The US, tying up loose ends as its occupation of Iraq winds down, pushed through three UN Security Council resolutions on Wednesday that lifted restrictions left over from the confrontation with former Iraqi president Saddam Hussein.
One resolution permits Iraq to develop a civilian nuclear program and import materials once banned because they could possibly be used to help develop unconventional weapons. A second resolution formally shuttered the dormant, widely corrupt oil-for-food program. The third gives the country control over most of its oil assets starting on July 1 next year, while simultaneously lifting the protection that shielded post-invasion Iraq from countless legal claims.
“After years of being sanctioned by Security Council resolutions due to the aggression, the belligerence of Saddam’s regime, I think today we closed a dark chapter,” Iraqi Foreign Minister Hoshyar Zebari said. “I think this shows that Iraq is coming back truly to its rightful place among the community of nations.”
Council resolutions that demand that Iraq resolve disputes with Kuwait were left intact. Working out final agreements on issues ranging from border demarcation to items stolen from the Kuwaiti national archives will be a priority for the next Iraqi government so that Iraq can free itself of all Security Council restrictions imposed since 1990, Zebari said.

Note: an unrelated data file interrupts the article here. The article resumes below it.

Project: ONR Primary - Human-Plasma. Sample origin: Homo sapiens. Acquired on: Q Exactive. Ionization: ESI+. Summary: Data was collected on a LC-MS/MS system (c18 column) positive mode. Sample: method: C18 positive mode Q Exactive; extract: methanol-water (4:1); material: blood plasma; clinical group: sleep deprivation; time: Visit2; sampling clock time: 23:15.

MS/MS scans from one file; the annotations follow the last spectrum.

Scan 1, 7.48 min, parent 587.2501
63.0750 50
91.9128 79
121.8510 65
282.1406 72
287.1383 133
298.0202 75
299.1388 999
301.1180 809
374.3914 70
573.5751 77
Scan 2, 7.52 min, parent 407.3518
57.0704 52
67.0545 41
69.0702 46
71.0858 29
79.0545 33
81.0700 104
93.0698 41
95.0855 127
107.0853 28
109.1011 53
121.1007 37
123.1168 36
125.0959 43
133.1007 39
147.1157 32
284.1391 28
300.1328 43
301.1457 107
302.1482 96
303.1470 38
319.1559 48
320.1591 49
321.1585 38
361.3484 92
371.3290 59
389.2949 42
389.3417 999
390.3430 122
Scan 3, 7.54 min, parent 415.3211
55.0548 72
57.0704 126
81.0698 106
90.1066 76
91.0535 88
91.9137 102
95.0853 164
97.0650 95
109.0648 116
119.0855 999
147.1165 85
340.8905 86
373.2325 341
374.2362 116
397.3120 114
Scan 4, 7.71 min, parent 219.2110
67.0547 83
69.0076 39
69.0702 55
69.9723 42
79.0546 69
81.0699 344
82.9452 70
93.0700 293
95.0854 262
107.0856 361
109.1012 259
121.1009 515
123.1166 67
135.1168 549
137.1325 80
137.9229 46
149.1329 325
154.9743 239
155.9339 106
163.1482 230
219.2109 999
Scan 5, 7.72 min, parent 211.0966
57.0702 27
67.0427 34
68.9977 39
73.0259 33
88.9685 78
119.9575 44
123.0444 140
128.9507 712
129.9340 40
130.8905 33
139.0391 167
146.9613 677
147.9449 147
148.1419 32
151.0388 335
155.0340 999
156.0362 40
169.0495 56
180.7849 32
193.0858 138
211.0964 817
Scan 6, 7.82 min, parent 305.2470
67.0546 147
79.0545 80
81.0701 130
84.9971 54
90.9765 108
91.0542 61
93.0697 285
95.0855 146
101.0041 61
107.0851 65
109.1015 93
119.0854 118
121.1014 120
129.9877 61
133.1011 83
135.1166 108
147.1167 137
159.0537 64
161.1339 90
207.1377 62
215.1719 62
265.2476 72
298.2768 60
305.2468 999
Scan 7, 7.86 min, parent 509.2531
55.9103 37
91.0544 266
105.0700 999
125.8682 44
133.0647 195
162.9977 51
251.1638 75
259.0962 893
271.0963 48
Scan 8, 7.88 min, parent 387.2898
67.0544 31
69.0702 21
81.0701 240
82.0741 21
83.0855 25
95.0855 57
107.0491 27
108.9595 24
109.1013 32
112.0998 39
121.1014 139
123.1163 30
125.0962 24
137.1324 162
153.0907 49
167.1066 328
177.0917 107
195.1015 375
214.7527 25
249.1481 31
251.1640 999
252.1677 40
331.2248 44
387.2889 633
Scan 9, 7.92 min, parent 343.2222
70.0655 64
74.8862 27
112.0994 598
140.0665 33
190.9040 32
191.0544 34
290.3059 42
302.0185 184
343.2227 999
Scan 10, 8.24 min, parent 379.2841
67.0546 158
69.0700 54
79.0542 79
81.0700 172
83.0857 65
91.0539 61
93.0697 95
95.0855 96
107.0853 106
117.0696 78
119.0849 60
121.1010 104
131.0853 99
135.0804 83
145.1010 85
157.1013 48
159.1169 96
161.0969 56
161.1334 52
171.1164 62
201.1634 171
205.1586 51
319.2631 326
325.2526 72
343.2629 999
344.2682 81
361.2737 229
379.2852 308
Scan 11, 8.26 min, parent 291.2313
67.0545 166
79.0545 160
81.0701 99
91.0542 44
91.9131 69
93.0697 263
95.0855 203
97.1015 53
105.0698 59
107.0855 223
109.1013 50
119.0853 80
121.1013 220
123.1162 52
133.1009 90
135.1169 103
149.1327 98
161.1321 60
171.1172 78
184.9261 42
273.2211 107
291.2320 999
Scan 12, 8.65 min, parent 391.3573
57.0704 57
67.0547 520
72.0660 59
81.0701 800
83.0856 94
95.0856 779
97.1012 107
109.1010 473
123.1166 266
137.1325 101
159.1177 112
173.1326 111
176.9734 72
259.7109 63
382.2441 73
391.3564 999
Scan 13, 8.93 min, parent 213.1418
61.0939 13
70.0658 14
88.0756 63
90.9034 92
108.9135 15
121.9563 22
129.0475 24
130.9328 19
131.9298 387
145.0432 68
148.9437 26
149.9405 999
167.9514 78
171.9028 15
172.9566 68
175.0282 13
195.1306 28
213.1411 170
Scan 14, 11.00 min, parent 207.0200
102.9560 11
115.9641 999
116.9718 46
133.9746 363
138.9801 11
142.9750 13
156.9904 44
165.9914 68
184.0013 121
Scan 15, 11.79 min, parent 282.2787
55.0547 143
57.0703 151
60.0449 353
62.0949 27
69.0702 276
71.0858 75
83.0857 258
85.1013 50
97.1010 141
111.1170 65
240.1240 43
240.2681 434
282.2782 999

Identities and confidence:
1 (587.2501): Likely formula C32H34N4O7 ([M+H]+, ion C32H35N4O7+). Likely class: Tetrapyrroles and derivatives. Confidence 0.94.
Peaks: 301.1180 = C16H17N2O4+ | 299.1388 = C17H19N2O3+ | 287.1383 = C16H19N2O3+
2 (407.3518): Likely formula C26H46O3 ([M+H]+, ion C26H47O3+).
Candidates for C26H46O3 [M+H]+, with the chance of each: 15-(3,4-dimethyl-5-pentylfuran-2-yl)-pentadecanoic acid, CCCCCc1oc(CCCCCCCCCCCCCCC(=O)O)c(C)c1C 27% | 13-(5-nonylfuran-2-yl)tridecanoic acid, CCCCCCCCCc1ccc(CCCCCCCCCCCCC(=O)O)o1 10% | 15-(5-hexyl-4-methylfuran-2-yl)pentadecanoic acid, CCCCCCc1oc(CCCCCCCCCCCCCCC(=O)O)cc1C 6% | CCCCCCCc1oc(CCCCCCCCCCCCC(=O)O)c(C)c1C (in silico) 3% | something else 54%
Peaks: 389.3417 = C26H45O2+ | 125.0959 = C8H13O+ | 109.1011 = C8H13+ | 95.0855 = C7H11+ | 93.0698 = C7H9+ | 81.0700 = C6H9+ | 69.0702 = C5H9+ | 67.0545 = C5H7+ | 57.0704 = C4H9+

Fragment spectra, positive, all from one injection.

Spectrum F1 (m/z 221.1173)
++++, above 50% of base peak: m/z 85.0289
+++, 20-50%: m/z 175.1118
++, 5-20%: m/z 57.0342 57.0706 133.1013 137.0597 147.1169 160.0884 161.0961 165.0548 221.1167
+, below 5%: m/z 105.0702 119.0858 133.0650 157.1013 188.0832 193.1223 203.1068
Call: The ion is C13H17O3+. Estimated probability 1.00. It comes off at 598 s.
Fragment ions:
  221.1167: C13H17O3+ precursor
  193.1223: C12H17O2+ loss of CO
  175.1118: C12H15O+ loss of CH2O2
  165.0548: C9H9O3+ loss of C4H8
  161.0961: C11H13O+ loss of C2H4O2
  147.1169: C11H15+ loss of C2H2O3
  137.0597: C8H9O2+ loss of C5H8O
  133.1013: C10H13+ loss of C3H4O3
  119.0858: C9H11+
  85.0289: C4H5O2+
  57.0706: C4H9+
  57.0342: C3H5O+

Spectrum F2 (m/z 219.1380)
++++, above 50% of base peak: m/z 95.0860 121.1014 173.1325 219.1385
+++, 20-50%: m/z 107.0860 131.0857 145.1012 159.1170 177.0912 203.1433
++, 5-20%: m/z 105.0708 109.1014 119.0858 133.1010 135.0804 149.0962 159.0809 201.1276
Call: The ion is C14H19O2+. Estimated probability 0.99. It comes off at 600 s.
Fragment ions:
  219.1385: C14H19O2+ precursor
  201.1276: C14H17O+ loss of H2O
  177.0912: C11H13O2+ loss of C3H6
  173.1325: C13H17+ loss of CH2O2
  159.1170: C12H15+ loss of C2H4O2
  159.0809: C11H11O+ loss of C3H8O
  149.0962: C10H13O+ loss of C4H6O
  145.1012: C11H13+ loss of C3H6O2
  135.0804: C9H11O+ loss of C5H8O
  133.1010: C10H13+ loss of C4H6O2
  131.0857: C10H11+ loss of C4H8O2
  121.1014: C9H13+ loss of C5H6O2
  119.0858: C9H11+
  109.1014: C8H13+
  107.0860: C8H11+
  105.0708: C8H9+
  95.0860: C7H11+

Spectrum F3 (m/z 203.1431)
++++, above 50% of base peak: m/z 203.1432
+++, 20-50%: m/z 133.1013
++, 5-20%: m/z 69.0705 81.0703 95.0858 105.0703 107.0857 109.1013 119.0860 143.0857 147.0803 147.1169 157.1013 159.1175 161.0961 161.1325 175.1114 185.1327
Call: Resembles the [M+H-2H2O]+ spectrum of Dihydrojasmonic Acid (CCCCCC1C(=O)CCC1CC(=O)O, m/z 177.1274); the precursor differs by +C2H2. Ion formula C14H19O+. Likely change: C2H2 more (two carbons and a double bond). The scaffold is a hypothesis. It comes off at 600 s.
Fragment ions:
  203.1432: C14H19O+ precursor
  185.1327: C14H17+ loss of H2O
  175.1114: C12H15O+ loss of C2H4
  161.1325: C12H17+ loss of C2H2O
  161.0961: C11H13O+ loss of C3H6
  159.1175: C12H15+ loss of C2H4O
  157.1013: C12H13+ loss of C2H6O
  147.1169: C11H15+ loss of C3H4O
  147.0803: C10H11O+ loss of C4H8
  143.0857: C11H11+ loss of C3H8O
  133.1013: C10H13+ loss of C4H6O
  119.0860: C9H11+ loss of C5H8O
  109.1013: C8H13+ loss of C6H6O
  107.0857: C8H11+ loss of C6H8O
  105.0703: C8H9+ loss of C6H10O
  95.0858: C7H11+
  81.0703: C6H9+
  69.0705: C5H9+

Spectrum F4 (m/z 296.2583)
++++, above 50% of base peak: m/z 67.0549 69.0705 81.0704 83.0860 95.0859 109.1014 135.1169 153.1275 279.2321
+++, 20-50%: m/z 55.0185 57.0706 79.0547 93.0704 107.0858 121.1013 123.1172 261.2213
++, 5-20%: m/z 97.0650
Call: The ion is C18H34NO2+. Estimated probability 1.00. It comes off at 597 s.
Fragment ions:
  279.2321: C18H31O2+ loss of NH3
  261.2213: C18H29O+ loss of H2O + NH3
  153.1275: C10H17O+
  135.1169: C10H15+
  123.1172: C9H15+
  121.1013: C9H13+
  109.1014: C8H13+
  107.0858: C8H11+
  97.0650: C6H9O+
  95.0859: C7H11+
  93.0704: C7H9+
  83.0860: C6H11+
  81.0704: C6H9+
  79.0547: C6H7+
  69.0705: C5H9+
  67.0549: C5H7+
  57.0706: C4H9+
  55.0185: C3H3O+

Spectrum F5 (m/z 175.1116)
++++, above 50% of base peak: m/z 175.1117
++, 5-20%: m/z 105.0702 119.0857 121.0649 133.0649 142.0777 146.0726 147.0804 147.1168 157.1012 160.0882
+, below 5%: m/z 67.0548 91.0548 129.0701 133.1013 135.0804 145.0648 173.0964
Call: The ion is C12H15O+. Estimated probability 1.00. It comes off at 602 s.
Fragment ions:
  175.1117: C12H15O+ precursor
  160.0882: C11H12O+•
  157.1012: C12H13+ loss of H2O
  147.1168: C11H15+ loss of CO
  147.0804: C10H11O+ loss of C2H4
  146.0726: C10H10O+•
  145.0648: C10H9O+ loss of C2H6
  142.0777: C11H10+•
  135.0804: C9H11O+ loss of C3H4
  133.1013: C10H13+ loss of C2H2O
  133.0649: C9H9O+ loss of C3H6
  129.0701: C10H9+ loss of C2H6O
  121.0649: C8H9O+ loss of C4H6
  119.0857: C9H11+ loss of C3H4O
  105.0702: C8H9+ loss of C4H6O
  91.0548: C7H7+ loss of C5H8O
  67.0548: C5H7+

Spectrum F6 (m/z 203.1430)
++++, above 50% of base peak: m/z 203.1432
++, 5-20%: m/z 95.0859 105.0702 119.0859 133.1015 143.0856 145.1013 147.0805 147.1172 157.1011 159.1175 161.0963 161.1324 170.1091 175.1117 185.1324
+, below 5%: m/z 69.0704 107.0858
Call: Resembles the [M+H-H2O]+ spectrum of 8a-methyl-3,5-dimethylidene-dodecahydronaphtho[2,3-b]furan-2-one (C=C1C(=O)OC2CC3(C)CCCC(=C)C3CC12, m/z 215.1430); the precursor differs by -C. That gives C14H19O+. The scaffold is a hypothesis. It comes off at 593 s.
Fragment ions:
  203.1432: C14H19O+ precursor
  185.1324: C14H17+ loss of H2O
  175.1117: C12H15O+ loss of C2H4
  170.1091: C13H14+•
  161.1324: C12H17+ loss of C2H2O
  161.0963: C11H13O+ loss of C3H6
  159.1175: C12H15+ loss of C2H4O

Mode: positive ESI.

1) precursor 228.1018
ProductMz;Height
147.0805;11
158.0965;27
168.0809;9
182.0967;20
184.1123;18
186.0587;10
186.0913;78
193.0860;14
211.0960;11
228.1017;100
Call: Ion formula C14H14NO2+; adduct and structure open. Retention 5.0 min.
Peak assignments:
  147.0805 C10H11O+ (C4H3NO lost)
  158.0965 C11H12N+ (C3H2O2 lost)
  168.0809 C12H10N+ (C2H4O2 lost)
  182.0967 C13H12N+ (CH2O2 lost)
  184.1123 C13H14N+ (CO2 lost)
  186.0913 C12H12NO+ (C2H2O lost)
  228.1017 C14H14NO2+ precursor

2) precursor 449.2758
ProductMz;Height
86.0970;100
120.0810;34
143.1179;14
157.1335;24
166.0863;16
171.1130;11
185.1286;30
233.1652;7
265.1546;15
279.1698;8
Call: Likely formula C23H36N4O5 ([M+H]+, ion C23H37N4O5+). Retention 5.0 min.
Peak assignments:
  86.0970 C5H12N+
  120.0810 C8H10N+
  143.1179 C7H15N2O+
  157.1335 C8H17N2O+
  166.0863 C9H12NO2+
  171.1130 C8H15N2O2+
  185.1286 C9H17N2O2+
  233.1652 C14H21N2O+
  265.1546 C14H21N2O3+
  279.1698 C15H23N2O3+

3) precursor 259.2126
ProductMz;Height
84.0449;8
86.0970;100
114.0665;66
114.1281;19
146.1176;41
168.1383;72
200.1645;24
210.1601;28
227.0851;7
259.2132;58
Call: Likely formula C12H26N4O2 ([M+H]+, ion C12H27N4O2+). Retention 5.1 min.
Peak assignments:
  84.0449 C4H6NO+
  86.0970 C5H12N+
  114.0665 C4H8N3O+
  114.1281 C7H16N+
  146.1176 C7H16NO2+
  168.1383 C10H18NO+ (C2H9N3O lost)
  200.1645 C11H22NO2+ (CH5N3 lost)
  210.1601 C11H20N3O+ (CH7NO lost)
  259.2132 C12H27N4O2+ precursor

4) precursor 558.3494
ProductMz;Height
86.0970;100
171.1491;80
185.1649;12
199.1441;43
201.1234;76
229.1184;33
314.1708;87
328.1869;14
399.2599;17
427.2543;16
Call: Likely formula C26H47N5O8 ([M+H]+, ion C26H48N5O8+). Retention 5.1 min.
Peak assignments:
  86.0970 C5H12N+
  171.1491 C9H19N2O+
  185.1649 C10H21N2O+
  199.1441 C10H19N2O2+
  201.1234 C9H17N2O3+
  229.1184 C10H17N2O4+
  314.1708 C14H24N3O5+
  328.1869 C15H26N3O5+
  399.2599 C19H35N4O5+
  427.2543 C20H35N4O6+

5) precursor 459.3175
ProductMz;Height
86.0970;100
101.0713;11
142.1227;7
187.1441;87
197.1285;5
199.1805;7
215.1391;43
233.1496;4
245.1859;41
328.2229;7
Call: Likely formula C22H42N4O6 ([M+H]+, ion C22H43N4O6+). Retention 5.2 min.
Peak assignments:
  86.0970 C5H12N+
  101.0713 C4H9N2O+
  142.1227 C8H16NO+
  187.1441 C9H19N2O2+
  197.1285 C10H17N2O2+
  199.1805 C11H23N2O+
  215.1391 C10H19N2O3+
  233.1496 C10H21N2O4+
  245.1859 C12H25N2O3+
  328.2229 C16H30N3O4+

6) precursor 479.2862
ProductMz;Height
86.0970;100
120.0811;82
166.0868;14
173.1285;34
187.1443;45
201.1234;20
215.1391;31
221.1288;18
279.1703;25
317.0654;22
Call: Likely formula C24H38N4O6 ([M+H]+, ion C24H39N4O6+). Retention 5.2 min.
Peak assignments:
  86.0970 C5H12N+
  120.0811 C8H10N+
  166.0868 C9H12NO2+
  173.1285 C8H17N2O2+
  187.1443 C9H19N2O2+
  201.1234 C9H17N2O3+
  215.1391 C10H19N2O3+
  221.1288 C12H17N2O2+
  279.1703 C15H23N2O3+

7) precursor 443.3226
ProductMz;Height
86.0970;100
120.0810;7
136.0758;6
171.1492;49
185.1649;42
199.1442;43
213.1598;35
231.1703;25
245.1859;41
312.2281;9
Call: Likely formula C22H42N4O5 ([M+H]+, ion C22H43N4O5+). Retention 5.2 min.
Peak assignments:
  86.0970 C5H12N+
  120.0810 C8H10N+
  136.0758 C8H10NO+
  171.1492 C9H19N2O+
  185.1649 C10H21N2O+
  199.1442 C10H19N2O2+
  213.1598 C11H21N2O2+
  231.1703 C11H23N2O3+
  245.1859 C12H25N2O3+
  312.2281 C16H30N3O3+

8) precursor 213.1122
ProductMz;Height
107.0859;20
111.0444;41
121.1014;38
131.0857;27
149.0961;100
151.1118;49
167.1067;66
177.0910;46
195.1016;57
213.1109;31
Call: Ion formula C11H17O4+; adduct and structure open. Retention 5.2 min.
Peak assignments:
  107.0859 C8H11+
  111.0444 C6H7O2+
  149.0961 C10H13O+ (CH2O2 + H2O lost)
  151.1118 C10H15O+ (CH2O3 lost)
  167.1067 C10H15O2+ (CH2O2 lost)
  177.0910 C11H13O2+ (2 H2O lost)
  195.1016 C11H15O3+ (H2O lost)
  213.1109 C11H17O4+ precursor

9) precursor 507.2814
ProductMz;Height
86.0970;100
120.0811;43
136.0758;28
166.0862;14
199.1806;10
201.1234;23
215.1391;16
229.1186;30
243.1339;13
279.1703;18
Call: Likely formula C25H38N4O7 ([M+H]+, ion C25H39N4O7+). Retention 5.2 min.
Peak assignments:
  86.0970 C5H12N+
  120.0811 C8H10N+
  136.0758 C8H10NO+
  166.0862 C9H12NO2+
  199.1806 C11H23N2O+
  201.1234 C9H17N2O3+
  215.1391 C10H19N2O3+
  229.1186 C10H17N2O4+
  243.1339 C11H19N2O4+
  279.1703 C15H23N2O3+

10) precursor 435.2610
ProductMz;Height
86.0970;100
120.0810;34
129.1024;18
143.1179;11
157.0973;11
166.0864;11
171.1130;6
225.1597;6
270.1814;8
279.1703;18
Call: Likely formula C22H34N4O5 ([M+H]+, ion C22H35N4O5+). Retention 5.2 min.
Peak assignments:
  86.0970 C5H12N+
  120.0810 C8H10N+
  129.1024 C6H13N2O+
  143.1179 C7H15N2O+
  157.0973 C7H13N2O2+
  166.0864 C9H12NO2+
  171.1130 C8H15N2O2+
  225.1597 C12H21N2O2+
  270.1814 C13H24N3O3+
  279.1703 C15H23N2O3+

Iraq still faces at least US$22 billion in outstanding financial claims, according to UN figures, much of it owed to Kuwait. Iraq will continue to set aside 5 percent of its oil revenues in a special account to pay off reparations from the war Saddam initiated in August 1990.
Foreign governments, Westerners forced to serve as human shields and firms that lost business because of Saddam’s invasion of Kuwait have been among those waiting for the UN protections to be lifted so they could pursue court action.
Zebari said Iraq would try to place its assets with the US Federal Reserve, where a presidential decree might shield them, and also to try a parallel strategy in Europe. France was the only country to abstain on any resolution, concerned that the one ending the oil-for-food program did not sufficiently protect BNP Paribas, which handled payments from claimants.
“Basically the United States wants to close the Iraq file and that is what it is doing, but it does mean something for Iraq — they take their sovereignty seriously,” said Joost Hiltermann of the International Crisis Group.